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Jaguar Caught On Camera In Arizona Mountains [VIDEO]

Feb 05, 2016 03:50 PM EST
The only known wild jaguar in the U.S. was recently caught on camera by the Center for Biological Diversity.
(Photo : Flickr: Bart van Dorp)

Did you know any jaguars live in the United States? In a new video, the only known wild jaguar in the U.S. was seen roaming Arizona's Santa Rita Mountains just outside Tucson.

"El Jefe" -- Spanish for "the boss" -- has been living in Arizona for over three years, according to conservationists from the Center for Biological Diversity. Recent footage, captured by remote sensor cameras, showed the wild animal lurking through wooded areas and across a mountain creek.

Researchers say El Jefe is about seven years old and is one of only four or five jaguars that have been spotted in the U.S. in the last 20 years. He remains the only verified jaguar in the U.S., since another cat, Macho B, was euthanized after suffering capture-related injuries in March 2009.

"Studying these elusive cats anywhere is extremely difficult, but following the only known individual in the U.S. is especially challenging," Chris Bugbee, a biologist with Conservation CATalyst, who has been collecting data on the Santa Rita jaguar for three years, said in a news release. "We use our specially trained scat detection dog and spent three years tracking in rugged mountains, collecting data and refining camera sites; these videos represent the peak of our efforts."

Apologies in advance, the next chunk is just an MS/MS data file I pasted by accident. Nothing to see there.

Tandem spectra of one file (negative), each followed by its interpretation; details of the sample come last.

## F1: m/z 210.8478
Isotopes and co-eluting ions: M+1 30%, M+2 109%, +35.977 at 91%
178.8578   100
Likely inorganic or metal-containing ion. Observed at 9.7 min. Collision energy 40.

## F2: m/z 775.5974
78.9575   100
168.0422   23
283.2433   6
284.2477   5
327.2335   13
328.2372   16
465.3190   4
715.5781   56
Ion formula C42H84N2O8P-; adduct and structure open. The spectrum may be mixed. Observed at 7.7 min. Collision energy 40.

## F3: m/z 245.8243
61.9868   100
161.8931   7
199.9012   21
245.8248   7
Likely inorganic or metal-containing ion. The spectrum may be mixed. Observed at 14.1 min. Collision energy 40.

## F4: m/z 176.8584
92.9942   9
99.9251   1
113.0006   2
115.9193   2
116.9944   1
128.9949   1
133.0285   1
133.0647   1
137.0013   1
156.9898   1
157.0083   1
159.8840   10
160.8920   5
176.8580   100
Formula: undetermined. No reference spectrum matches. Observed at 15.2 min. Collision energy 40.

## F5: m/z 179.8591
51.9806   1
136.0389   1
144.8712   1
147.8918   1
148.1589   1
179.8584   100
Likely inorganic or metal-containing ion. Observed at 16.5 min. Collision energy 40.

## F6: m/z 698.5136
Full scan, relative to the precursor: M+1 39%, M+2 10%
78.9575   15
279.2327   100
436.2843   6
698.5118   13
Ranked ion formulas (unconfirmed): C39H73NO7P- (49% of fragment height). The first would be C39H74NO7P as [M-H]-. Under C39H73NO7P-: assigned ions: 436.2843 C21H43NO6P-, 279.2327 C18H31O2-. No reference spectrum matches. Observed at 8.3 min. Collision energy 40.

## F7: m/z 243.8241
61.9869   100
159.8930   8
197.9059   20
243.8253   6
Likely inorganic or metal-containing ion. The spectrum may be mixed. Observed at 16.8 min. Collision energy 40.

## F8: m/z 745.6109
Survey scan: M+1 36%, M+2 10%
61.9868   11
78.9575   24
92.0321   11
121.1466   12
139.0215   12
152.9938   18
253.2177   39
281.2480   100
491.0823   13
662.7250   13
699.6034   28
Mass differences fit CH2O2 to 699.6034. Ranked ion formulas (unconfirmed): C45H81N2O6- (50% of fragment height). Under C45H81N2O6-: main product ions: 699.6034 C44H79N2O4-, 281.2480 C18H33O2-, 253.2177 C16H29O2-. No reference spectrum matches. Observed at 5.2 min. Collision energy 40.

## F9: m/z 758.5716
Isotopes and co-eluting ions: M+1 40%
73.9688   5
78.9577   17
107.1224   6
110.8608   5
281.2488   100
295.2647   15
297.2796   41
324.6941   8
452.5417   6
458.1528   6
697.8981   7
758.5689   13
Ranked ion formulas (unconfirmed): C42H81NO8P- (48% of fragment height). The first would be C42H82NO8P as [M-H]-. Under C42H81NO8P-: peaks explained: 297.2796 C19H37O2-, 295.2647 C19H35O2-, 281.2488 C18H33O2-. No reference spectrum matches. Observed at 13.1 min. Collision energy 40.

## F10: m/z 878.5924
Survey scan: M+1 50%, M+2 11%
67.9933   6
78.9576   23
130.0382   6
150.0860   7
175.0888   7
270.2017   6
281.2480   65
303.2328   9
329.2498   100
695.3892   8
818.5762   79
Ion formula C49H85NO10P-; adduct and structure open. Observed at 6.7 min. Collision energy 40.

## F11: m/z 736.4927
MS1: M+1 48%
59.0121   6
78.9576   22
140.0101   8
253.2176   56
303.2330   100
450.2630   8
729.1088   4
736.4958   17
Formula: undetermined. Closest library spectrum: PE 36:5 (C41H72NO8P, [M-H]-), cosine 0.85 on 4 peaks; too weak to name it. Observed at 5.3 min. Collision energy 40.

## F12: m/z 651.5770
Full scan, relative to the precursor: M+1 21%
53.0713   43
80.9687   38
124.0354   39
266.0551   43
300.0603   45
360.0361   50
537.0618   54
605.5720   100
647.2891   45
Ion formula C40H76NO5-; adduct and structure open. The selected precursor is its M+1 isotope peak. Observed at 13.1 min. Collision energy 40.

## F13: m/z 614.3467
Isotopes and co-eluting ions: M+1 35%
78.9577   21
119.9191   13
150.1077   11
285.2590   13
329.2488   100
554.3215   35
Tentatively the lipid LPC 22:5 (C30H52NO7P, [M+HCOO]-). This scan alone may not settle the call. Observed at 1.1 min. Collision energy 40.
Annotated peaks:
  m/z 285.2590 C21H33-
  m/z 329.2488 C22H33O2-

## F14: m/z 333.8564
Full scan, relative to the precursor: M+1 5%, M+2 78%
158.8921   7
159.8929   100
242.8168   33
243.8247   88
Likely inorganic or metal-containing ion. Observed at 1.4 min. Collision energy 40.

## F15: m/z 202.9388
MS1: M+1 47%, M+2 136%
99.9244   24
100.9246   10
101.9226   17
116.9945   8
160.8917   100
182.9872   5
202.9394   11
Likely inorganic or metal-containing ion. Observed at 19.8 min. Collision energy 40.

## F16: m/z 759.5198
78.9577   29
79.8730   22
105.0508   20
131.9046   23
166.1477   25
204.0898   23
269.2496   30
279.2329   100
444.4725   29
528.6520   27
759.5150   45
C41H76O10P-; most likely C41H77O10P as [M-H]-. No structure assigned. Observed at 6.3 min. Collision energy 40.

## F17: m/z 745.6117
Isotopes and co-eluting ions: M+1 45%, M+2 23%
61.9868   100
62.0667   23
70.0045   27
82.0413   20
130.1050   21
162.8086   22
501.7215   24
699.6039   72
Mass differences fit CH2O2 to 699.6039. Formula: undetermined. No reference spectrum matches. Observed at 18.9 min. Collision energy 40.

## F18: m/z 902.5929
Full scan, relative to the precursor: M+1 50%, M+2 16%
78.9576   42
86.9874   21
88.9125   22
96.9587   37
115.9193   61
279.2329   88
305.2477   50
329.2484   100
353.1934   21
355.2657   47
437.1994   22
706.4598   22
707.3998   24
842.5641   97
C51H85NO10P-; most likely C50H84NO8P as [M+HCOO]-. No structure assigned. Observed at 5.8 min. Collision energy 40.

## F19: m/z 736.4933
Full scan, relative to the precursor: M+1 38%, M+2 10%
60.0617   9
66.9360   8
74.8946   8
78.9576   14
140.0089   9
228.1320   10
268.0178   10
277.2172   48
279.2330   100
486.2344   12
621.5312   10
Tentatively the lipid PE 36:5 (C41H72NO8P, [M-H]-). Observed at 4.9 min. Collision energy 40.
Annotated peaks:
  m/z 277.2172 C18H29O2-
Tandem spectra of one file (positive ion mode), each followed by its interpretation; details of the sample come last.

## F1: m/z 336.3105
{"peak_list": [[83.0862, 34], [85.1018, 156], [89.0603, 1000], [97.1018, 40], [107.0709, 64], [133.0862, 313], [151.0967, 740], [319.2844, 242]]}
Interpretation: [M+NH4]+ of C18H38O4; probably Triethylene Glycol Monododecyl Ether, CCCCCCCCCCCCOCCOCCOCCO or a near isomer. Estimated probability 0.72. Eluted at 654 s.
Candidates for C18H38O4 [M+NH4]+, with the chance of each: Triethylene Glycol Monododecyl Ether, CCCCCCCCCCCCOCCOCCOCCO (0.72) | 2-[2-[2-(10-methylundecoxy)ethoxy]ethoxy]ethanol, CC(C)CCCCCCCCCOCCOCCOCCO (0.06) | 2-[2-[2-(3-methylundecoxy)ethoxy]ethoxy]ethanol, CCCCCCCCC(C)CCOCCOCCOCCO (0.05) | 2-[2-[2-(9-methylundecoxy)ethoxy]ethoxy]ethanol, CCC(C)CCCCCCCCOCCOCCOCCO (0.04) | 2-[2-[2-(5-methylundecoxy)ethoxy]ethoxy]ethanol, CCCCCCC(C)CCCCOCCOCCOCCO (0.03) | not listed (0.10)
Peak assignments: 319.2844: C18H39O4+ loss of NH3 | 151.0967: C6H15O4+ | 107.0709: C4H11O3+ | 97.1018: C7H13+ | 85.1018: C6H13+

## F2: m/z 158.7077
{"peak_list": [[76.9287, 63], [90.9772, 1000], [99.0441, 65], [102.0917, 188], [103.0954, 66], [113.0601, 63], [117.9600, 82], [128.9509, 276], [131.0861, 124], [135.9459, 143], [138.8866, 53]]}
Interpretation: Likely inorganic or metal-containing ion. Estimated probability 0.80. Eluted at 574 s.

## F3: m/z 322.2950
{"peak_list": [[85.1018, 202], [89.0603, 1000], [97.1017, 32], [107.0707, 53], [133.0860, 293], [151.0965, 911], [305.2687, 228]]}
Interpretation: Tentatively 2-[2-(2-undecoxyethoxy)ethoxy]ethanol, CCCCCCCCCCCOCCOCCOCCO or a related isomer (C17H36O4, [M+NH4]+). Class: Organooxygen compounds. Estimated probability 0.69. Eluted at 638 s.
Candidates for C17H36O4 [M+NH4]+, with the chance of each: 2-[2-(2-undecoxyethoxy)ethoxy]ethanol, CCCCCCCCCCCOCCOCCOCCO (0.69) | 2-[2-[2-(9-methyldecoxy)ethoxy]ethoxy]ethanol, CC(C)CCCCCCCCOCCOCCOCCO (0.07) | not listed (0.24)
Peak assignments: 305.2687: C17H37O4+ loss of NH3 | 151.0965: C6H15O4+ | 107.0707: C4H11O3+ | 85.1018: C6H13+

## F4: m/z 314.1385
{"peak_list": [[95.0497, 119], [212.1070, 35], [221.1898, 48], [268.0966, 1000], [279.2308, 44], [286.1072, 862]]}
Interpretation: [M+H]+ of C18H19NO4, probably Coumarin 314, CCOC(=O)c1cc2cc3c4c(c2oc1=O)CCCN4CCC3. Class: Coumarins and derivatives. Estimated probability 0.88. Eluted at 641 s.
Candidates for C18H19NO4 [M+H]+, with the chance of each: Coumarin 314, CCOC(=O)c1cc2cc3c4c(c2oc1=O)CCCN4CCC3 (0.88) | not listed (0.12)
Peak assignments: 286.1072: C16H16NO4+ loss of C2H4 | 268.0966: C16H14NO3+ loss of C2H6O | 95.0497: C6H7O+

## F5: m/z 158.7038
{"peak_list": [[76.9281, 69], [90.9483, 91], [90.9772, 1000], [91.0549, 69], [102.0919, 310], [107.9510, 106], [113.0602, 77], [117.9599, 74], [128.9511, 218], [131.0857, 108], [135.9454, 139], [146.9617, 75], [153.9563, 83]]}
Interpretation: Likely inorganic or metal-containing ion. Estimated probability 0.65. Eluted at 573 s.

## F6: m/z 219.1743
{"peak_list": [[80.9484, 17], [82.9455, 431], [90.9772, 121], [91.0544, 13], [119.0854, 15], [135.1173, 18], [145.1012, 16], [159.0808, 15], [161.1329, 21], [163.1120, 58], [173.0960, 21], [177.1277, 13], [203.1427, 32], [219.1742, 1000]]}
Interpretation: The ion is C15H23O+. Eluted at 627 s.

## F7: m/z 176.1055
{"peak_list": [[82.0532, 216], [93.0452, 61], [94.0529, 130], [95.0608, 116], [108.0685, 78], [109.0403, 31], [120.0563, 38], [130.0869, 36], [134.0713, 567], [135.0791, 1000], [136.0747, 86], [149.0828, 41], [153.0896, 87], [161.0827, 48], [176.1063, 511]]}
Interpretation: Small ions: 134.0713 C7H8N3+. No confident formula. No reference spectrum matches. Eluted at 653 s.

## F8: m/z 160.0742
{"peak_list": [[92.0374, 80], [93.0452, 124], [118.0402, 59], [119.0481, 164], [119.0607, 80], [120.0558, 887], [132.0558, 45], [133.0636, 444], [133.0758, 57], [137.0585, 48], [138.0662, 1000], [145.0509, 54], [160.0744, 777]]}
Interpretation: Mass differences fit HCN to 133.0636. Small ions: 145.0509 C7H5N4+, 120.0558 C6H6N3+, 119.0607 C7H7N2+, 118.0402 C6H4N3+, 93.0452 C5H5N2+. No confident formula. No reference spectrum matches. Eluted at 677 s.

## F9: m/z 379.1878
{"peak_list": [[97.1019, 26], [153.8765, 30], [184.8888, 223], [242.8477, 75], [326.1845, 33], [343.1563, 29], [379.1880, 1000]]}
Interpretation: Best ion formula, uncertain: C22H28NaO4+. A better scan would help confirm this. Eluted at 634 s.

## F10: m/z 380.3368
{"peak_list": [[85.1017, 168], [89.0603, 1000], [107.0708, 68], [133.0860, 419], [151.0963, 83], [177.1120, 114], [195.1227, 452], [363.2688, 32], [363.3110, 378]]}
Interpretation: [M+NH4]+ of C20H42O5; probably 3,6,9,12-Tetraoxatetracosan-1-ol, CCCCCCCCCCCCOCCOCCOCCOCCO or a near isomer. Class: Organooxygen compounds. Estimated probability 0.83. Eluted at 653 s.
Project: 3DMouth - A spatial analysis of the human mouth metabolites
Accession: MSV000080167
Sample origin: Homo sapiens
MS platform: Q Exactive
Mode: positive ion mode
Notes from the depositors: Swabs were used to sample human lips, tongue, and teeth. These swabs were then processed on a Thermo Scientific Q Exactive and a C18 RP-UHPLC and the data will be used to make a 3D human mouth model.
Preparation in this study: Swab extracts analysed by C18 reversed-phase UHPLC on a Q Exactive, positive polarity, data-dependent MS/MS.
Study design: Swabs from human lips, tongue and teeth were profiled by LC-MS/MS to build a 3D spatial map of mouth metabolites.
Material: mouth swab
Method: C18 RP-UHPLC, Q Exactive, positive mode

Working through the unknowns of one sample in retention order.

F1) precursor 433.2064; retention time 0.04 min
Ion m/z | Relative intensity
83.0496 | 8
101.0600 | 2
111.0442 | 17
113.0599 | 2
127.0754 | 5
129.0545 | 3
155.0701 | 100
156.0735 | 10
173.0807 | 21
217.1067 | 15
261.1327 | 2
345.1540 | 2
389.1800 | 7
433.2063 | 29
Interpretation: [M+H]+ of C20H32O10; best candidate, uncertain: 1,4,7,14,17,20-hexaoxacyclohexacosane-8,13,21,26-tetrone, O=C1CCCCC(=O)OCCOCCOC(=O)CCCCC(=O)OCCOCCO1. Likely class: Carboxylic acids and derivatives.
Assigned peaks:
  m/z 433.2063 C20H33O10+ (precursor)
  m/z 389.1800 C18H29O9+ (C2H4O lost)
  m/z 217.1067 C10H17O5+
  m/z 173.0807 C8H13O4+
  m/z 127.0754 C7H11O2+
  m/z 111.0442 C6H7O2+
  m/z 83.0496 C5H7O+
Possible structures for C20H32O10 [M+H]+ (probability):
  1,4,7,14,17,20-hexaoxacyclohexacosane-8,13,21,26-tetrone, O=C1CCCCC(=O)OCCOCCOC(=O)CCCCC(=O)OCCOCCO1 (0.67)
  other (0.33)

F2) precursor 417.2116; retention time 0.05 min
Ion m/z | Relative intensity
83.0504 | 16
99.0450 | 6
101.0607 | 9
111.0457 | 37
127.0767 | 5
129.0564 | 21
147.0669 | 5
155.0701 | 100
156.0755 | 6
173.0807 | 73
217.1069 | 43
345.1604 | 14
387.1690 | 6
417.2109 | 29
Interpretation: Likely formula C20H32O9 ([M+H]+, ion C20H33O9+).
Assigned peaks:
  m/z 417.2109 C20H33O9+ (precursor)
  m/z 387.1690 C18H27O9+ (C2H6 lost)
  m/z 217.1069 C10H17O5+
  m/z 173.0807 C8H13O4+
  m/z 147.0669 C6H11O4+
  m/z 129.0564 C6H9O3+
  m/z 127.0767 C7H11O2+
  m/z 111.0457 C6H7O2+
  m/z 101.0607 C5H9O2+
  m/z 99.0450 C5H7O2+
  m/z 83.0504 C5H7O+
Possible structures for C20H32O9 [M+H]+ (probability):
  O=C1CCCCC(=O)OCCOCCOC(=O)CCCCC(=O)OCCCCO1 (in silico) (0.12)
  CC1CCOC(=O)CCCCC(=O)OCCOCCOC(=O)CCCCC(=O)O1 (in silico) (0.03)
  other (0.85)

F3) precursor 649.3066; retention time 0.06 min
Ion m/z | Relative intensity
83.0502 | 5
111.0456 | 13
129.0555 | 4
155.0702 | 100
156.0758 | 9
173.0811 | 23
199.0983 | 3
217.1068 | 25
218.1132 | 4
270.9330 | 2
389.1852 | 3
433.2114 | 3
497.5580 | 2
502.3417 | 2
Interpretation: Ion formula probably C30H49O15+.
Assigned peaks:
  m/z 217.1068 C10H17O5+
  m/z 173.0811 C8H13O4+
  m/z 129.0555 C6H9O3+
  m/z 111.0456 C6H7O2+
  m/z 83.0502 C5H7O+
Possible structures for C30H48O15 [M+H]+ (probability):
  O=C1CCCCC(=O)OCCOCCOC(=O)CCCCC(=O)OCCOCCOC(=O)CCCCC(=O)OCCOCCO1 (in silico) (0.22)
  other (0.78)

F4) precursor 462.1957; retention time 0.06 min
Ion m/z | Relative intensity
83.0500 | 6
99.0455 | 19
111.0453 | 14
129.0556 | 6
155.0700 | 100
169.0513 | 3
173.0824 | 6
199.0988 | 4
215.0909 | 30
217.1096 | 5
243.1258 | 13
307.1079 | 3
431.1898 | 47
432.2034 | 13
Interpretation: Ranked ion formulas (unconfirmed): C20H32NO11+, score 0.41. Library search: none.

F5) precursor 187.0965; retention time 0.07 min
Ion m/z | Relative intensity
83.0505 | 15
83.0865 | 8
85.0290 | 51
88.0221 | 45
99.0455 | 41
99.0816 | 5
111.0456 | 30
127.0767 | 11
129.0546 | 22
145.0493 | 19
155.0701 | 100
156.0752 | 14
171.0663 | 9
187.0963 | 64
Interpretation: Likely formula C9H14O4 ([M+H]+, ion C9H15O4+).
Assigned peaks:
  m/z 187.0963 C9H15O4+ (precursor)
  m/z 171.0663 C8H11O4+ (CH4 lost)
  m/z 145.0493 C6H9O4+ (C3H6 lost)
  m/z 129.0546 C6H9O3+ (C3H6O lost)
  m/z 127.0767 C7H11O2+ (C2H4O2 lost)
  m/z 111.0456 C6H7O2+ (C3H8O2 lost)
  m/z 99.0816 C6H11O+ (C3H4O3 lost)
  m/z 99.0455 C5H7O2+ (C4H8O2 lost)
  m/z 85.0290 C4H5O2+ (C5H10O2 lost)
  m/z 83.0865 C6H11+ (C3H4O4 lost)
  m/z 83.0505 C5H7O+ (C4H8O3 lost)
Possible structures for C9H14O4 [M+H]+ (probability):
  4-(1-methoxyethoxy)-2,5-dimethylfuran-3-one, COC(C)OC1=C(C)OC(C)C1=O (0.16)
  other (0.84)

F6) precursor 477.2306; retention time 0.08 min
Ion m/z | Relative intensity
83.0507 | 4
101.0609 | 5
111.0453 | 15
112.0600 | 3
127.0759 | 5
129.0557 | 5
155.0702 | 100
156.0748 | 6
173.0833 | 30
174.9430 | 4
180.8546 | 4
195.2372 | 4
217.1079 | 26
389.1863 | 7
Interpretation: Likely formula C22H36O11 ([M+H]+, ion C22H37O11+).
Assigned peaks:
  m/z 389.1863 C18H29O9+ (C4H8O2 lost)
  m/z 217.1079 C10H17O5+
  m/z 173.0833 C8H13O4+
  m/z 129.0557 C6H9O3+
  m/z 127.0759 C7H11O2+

With their footage, researchers hope to gain insight into the jaguar's behavior. The male jaguar is believed to have made his journey to Arizona from 130 miles south of the border. Jaguars -- the third largest cats in the world after tigers and lions -- tend to be solitary animals, so it is not unusual that El Jefe was found traveling alone. (Scroll to read more...)

His habitat, however, is under threat from a proposed open-pit copper mine site that has been in the works for many years, but is currently tied up in the permitting phase. Pending approval, the massive mine would produce toxic mine waste and permanently destroy thousands of acres of occupied, federally protected jaguar habitat where this jaguar lives, conservationists say.

"Clearly, the Santa Rita Mountains are a vital part of this cat's home range," Bugbee added. "This jaguar has been photographed in every month of the year in these mountains -- there are more than 100 detections of him in the Santa Ritas since 2013 -- how could anyone argue the importance of these mountains?"

While the big cats were once abundant in the American southwest, 150 years of habitat loss and lack of federal protection ultimately drove them away. 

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